We’re getting finished with the details in the house – actually putting AWAY some of the stuff would be a nice gesture – and I have two mounds of work in front of me for the weekend. And a special shout-out to Marni for sending me a scan of the IK article – I hadn’t read it yet (oh, merciful heavens, I don’t look THAT fat, do I?) and it was SO nice to get a chance to peruse it! Issues to non-subscribers go out after the 8/8 release date
Here are the latest pics. Can I just say how much I LOVE Ikea for the continued excellent, simple decor choices in inexpensive but durable fabrics and materials? LOVE them! The blinds are $9.99 (on sale from $14) from Ikea, and the curtains are $14 for 2 panels (6 are used in the large window, 1 each for the smaller windows). The curtain rods are $5 and simple, simple, simple to put up.
I’ve also been haunting Home Depot for the spring curtain rods for the other rooms. I’m not the biggest curtain fan – I prefer simple shades – but when I do hang curtains quite often I like to just hang them within the window molding so that as much of the painted wood shows. These curtains are actually vintage embroidered dishtowels I found at a yard sale a few years ago and squirreled away. I don’t think they were every actually used (a bridal shower gift?) and they seem very happy to finally be seeing the world (or at least my freshly painted kitchen!)
Gerry’s room still needs blinds – we’ve removed the heavy, heavy, wooden valanced roll shades that had been up since 1956 (literally) and will replace them with something a little lighter. Oh, Ikea… I hear you calling my name… We weren’t going to paint his room, just have the trim and ceiling painted, but when we removed all of the stuff so the painters could have a go at the trim I noticed that the walls weren’t in as good shape as we thought. So the room was painted Green Tea to match our bedroom (it’s right off the master bedroom – a lovely sleeping porch for the un-airconditioned days of 1927 when the house was built!)
I’m not sure how I’m going to get through what I need to get through this weekend – the laser prints are coming in for Men Who Knit today (they were due yesterday, but didn’t show up and the tracking number my editor gave me doesn’t work at the UPS site. She swears they’ll be in today – and in the same email told me that I had to have them sent back to her on Saturday for a Monday delivery. Nothing like working all day on Saturday – I always do anyway, these days) I’m excited to see them.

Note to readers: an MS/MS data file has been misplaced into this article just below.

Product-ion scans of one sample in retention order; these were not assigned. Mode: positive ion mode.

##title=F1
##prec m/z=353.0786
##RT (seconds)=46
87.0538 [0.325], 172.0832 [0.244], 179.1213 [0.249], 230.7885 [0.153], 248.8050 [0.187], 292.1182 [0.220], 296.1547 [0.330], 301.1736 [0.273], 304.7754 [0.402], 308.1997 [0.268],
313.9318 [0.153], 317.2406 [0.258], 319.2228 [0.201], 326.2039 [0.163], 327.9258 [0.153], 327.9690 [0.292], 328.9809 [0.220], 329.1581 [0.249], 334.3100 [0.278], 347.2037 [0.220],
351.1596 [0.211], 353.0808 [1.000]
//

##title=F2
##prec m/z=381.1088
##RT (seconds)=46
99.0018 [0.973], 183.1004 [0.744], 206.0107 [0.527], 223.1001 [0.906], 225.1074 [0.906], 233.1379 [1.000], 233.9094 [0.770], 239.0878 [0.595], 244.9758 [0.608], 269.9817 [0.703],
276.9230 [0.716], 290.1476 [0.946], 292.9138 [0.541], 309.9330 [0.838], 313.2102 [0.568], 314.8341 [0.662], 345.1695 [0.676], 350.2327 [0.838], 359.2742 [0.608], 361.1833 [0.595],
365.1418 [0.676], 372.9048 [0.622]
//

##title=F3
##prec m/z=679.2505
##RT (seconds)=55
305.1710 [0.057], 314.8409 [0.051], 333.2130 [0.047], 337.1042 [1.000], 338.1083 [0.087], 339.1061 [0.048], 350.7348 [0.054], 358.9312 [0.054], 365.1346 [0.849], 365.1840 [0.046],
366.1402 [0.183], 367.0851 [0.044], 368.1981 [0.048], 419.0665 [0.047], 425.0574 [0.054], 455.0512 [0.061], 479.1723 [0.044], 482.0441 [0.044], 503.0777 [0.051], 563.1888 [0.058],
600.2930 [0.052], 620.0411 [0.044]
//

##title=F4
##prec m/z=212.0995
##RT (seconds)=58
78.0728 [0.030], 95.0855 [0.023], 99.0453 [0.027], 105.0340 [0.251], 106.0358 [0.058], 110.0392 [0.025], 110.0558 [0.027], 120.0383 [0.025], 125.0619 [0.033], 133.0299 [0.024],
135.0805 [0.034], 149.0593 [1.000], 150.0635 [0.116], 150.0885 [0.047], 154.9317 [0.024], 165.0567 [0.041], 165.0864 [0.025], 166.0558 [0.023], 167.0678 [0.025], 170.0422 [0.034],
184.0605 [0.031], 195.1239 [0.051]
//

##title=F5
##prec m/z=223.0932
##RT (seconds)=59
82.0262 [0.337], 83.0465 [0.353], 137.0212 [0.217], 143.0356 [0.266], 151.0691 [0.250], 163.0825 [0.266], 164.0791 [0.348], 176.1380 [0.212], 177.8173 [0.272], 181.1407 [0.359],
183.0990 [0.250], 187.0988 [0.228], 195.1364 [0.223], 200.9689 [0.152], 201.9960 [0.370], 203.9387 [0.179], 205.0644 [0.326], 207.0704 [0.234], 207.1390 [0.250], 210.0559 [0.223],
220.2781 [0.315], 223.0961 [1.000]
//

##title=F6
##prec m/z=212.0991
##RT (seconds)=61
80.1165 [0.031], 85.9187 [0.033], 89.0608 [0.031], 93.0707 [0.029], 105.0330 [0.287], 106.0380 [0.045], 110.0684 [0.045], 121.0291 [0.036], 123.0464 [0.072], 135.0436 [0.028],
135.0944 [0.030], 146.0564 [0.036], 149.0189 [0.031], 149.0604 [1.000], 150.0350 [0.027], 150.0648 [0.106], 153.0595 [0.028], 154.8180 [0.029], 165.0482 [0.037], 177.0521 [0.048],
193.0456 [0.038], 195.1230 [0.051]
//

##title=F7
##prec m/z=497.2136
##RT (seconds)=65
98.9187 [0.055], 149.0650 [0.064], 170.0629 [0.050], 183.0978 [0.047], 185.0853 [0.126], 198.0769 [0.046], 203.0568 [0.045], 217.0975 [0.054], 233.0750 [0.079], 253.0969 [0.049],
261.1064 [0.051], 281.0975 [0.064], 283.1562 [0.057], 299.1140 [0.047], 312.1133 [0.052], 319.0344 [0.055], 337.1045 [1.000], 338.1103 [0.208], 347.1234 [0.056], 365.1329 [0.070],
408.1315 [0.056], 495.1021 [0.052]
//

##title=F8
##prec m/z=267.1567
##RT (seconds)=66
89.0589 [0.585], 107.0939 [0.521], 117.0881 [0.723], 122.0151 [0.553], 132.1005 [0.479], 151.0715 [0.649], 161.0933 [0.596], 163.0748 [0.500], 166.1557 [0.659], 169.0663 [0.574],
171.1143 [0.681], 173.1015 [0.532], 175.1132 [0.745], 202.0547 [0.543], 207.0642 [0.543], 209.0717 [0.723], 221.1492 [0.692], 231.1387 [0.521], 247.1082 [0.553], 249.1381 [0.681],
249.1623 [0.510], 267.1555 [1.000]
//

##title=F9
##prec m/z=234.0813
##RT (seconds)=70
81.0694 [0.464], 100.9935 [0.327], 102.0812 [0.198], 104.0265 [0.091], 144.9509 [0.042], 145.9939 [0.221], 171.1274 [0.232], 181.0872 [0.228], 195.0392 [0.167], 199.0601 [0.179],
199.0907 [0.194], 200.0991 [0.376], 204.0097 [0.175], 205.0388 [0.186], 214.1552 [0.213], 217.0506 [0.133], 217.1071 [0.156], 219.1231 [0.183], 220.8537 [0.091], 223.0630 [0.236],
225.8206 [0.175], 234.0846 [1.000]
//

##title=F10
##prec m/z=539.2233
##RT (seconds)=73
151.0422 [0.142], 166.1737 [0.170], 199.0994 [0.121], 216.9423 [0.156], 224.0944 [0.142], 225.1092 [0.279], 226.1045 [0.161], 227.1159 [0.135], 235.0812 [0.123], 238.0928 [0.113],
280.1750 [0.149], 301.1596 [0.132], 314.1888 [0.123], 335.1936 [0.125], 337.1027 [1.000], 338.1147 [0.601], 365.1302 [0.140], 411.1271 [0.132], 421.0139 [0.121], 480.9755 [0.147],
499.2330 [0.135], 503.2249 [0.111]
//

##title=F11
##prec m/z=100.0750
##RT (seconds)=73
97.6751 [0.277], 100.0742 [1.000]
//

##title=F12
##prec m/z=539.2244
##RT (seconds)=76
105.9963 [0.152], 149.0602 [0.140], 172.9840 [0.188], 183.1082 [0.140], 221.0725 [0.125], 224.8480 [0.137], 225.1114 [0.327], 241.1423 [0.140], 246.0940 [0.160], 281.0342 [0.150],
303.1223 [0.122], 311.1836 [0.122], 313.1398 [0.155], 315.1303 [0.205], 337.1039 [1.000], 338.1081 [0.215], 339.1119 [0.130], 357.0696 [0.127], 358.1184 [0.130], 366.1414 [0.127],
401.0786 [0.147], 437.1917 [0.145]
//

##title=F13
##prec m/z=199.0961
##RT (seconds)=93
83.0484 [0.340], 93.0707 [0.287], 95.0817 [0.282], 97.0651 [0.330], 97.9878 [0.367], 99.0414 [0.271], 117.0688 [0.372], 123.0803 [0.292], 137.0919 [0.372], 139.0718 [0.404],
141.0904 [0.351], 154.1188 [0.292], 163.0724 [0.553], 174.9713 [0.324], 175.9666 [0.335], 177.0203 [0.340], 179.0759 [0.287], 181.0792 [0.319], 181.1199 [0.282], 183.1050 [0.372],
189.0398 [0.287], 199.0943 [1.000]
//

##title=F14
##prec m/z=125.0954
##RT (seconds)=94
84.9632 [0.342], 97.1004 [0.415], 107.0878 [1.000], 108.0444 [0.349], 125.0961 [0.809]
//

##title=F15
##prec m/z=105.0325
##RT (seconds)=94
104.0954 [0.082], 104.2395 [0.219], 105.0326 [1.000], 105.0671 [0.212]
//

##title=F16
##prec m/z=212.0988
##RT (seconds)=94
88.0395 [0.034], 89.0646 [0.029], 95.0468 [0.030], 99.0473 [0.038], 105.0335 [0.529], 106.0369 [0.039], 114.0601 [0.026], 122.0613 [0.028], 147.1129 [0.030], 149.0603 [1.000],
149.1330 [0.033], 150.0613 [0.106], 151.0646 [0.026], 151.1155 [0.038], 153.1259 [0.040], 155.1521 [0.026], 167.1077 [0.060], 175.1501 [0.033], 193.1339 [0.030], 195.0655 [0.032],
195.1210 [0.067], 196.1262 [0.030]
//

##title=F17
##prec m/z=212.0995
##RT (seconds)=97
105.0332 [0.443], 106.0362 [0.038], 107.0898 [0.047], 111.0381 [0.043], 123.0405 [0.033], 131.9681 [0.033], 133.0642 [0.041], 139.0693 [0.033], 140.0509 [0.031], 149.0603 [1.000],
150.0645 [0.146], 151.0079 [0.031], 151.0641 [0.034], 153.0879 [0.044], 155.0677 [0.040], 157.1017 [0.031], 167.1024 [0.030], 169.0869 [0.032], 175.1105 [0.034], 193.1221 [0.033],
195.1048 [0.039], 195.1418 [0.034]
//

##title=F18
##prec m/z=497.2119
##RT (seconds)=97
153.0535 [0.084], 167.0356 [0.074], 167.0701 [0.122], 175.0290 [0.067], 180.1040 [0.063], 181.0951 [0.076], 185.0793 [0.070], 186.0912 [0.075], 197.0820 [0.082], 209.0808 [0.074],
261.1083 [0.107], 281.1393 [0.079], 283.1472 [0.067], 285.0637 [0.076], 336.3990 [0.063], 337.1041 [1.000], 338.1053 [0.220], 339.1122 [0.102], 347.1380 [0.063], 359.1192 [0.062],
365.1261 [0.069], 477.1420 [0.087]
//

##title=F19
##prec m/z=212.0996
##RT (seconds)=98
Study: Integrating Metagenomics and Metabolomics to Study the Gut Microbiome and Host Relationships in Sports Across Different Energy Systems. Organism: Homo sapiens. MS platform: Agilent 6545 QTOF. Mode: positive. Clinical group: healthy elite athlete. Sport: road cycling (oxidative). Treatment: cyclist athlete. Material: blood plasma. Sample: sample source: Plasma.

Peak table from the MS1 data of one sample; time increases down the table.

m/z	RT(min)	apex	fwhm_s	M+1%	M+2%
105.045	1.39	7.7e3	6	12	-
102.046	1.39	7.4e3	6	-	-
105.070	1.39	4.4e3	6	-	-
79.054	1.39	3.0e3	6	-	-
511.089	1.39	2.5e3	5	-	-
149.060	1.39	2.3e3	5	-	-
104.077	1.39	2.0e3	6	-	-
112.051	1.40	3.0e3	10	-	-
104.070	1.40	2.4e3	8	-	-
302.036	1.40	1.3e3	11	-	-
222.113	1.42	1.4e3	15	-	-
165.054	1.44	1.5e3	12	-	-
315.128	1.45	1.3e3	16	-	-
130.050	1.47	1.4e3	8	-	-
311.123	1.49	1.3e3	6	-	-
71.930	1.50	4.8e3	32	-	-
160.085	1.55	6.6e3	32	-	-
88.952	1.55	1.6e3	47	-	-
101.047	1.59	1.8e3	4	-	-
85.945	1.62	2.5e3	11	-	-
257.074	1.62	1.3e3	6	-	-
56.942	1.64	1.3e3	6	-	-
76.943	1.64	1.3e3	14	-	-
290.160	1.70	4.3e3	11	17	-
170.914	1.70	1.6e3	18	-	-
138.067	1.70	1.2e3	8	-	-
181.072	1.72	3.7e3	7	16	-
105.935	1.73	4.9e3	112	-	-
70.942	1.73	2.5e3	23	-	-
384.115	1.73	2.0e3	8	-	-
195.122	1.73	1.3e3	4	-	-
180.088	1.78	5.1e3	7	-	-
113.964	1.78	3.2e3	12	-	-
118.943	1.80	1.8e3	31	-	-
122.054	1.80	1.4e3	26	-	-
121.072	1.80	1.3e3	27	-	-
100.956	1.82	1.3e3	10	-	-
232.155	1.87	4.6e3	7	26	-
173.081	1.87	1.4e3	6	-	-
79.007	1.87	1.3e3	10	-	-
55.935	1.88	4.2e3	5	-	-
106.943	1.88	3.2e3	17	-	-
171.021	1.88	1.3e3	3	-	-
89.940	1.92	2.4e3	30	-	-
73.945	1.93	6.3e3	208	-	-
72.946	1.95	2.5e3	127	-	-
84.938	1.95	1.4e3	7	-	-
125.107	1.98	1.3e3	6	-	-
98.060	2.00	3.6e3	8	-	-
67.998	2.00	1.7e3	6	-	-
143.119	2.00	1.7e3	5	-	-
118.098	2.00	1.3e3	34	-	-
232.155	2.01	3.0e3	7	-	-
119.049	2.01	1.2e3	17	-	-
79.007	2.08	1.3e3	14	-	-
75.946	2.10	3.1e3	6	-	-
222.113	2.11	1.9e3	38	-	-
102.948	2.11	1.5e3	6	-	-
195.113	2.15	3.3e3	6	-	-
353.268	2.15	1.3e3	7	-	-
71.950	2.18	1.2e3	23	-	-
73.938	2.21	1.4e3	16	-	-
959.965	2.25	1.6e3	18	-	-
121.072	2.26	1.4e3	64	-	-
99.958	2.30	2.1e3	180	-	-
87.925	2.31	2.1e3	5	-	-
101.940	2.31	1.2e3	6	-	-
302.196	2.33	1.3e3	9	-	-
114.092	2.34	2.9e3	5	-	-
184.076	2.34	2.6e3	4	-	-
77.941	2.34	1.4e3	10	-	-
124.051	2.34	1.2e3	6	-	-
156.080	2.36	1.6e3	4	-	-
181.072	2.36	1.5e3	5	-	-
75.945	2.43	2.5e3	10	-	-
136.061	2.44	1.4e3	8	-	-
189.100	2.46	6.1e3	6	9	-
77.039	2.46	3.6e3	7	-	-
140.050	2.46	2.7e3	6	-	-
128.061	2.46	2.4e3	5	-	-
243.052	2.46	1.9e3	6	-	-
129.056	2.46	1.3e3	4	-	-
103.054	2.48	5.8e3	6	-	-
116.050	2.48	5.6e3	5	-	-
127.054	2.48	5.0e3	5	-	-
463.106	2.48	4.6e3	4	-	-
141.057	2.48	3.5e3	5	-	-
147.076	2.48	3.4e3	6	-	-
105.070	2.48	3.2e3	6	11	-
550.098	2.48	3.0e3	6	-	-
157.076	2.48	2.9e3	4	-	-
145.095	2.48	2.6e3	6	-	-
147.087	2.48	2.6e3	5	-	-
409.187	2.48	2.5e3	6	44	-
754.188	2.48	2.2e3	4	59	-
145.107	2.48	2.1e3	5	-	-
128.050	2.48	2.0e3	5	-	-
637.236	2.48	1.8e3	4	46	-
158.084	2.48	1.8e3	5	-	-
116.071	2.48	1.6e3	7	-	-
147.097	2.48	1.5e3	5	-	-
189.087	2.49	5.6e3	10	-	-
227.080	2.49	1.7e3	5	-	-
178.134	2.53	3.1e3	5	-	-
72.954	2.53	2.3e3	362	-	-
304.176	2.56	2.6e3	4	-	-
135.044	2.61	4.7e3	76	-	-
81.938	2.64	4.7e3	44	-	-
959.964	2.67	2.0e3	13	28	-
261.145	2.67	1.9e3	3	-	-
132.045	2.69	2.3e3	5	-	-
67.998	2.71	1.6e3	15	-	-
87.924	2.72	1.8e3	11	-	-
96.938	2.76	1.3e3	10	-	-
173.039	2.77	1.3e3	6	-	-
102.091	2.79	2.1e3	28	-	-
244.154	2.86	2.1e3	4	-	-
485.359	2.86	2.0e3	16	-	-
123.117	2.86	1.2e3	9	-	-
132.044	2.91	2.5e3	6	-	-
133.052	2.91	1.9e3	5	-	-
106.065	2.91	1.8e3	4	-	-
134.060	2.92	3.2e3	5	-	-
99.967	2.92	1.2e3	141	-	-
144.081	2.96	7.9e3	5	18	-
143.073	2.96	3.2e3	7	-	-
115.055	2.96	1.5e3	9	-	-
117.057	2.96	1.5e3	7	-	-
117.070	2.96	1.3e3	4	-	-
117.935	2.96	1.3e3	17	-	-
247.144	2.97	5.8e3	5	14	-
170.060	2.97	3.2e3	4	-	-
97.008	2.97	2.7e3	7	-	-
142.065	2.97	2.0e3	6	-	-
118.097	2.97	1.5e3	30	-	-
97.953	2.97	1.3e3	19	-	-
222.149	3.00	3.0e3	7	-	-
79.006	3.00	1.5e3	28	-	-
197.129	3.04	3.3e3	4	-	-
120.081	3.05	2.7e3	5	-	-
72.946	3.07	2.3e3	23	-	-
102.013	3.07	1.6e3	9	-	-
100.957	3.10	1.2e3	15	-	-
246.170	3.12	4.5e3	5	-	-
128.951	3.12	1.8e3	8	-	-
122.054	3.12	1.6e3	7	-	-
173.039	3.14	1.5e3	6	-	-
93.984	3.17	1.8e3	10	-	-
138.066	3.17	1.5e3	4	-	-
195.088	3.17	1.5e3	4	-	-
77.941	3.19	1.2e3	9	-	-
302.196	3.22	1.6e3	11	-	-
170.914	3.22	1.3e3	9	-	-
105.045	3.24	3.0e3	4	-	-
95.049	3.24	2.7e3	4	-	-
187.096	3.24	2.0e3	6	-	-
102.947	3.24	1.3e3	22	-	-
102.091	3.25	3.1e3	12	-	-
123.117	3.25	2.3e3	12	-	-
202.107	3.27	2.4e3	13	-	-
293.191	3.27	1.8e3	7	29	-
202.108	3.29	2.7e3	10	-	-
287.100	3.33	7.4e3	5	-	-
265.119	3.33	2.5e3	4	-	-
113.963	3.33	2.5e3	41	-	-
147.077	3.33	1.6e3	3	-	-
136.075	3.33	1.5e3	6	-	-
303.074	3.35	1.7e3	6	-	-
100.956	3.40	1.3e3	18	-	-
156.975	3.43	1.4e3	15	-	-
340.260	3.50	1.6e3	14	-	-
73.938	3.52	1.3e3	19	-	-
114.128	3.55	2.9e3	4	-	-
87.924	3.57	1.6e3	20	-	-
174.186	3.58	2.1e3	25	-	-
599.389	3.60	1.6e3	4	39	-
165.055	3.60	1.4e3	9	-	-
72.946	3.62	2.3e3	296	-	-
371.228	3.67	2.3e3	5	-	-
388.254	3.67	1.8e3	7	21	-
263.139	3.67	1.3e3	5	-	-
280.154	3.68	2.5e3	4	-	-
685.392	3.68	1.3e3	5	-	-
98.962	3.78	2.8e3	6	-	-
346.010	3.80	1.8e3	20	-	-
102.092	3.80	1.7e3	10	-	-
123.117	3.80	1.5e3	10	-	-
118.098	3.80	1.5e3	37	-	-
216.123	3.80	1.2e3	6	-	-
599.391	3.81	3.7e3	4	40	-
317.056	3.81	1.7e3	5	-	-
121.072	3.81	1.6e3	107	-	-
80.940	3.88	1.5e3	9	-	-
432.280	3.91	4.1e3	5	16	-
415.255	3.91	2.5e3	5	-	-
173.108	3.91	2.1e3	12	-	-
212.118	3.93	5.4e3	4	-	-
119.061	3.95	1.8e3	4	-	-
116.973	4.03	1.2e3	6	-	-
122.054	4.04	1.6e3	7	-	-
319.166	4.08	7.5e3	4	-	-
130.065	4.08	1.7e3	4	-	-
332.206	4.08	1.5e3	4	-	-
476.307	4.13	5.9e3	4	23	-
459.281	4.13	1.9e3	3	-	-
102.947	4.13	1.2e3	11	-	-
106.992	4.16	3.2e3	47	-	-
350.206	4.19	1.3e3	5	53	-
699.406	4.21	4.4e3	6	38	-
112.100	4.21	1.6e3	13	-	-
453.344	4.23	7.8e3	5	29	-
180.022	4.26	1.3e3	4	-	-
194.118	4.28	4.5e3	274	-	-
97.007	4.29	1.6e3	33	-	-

I also have the first chapter of patterns from Romantic Knits to revise this weekend. THAT’S going to be a headache. My tech editor sent me notes and I have to turn them around and make corrections as soon as possible (the deadline on this book is insane). She also sent a very kind note suggesting that perhaps I’m doing too much. You think, Donna?
Sidebar: Donna is the author of the new and very wonderful book, Arctic Lace which I’ve had the pleasure of reading. We don’t 100% agree on methods of knitting, but that’s part of the fun and beauty of the knitting community! At any rate, it’s a wonderful book to check out!
I think about that a lot. I am doing QUITE a bit
It’s partly because I love it so much, and also, sadly, I have to admit that it’s partly because pay for designers is so terrible. We earn less than the stylists, photographers and models who show off our designs in the mags, yet our work is so much more highly detail-oriented and time consuming.
I am NOT a detail person – I never have been – although I try to be when it’s important. And, not being a detail person, I have to rely on detail-oriented folks (like my tech editor) to help me see the error of my many ways when I write a pattern. I can come up with the design concept, figure a way to make the garment drape interestingly, choose the right fiber, draft a schematic and even create a “muslin” or sample garment quite easily. It’s the putting all of this into instruction form for FIVE SIZES that gets me fuddled sometimes – and, understandably – this is the most important part to the average knitter.
I think I’m going to try to move toward a model that works better for me. I’ll try to divide the work of creating a design and writing a workable pattern for it up between myself and a detail oriented tech editor/writer who can take my notes and my initial pattern and make it more usable/workable. How I’ll do this on the slim budget we designers get for each pattern is a mystery (I already pay more than 50% of any design fee to the knitters I use to work up that design – just because I’m not compensated as well as I’d like is no reason to stiff the person doing the actual WORK!)
I don’t mean to sound whiney – and as I said before, I’m the luckiest person I know! But I wish that there were a more fair way to compensate designers (and knitters!), keeping their fees in line with the fees of the auxillary personnel who model and photograph the designs. I certainly don’t think they’re paid too much! And I also know that the editors I work with do their best to compensate the designers as well as they can within the established framework. But perhaps the framework has to be changed?
Maybe the answer is fewer designs in each issue? Who knows. I don’t have all of the financial facts in front of me, and it’s easy for me to sit and make broad, general statements about fees, etc. But my tech editors comment about the fact that I seem to be doing too much really made me stop and think about how much I AM doing, why I’m doing it, and what the actual compensation is per garment. Something to ponder.
Do you love how I start the post by gushing over the cheap prices at Ikea (Made In India) and end by complaining about my own compensation? THAT is really something to ponder. Compensation is relative, and I can’t forget how relatively rich I am.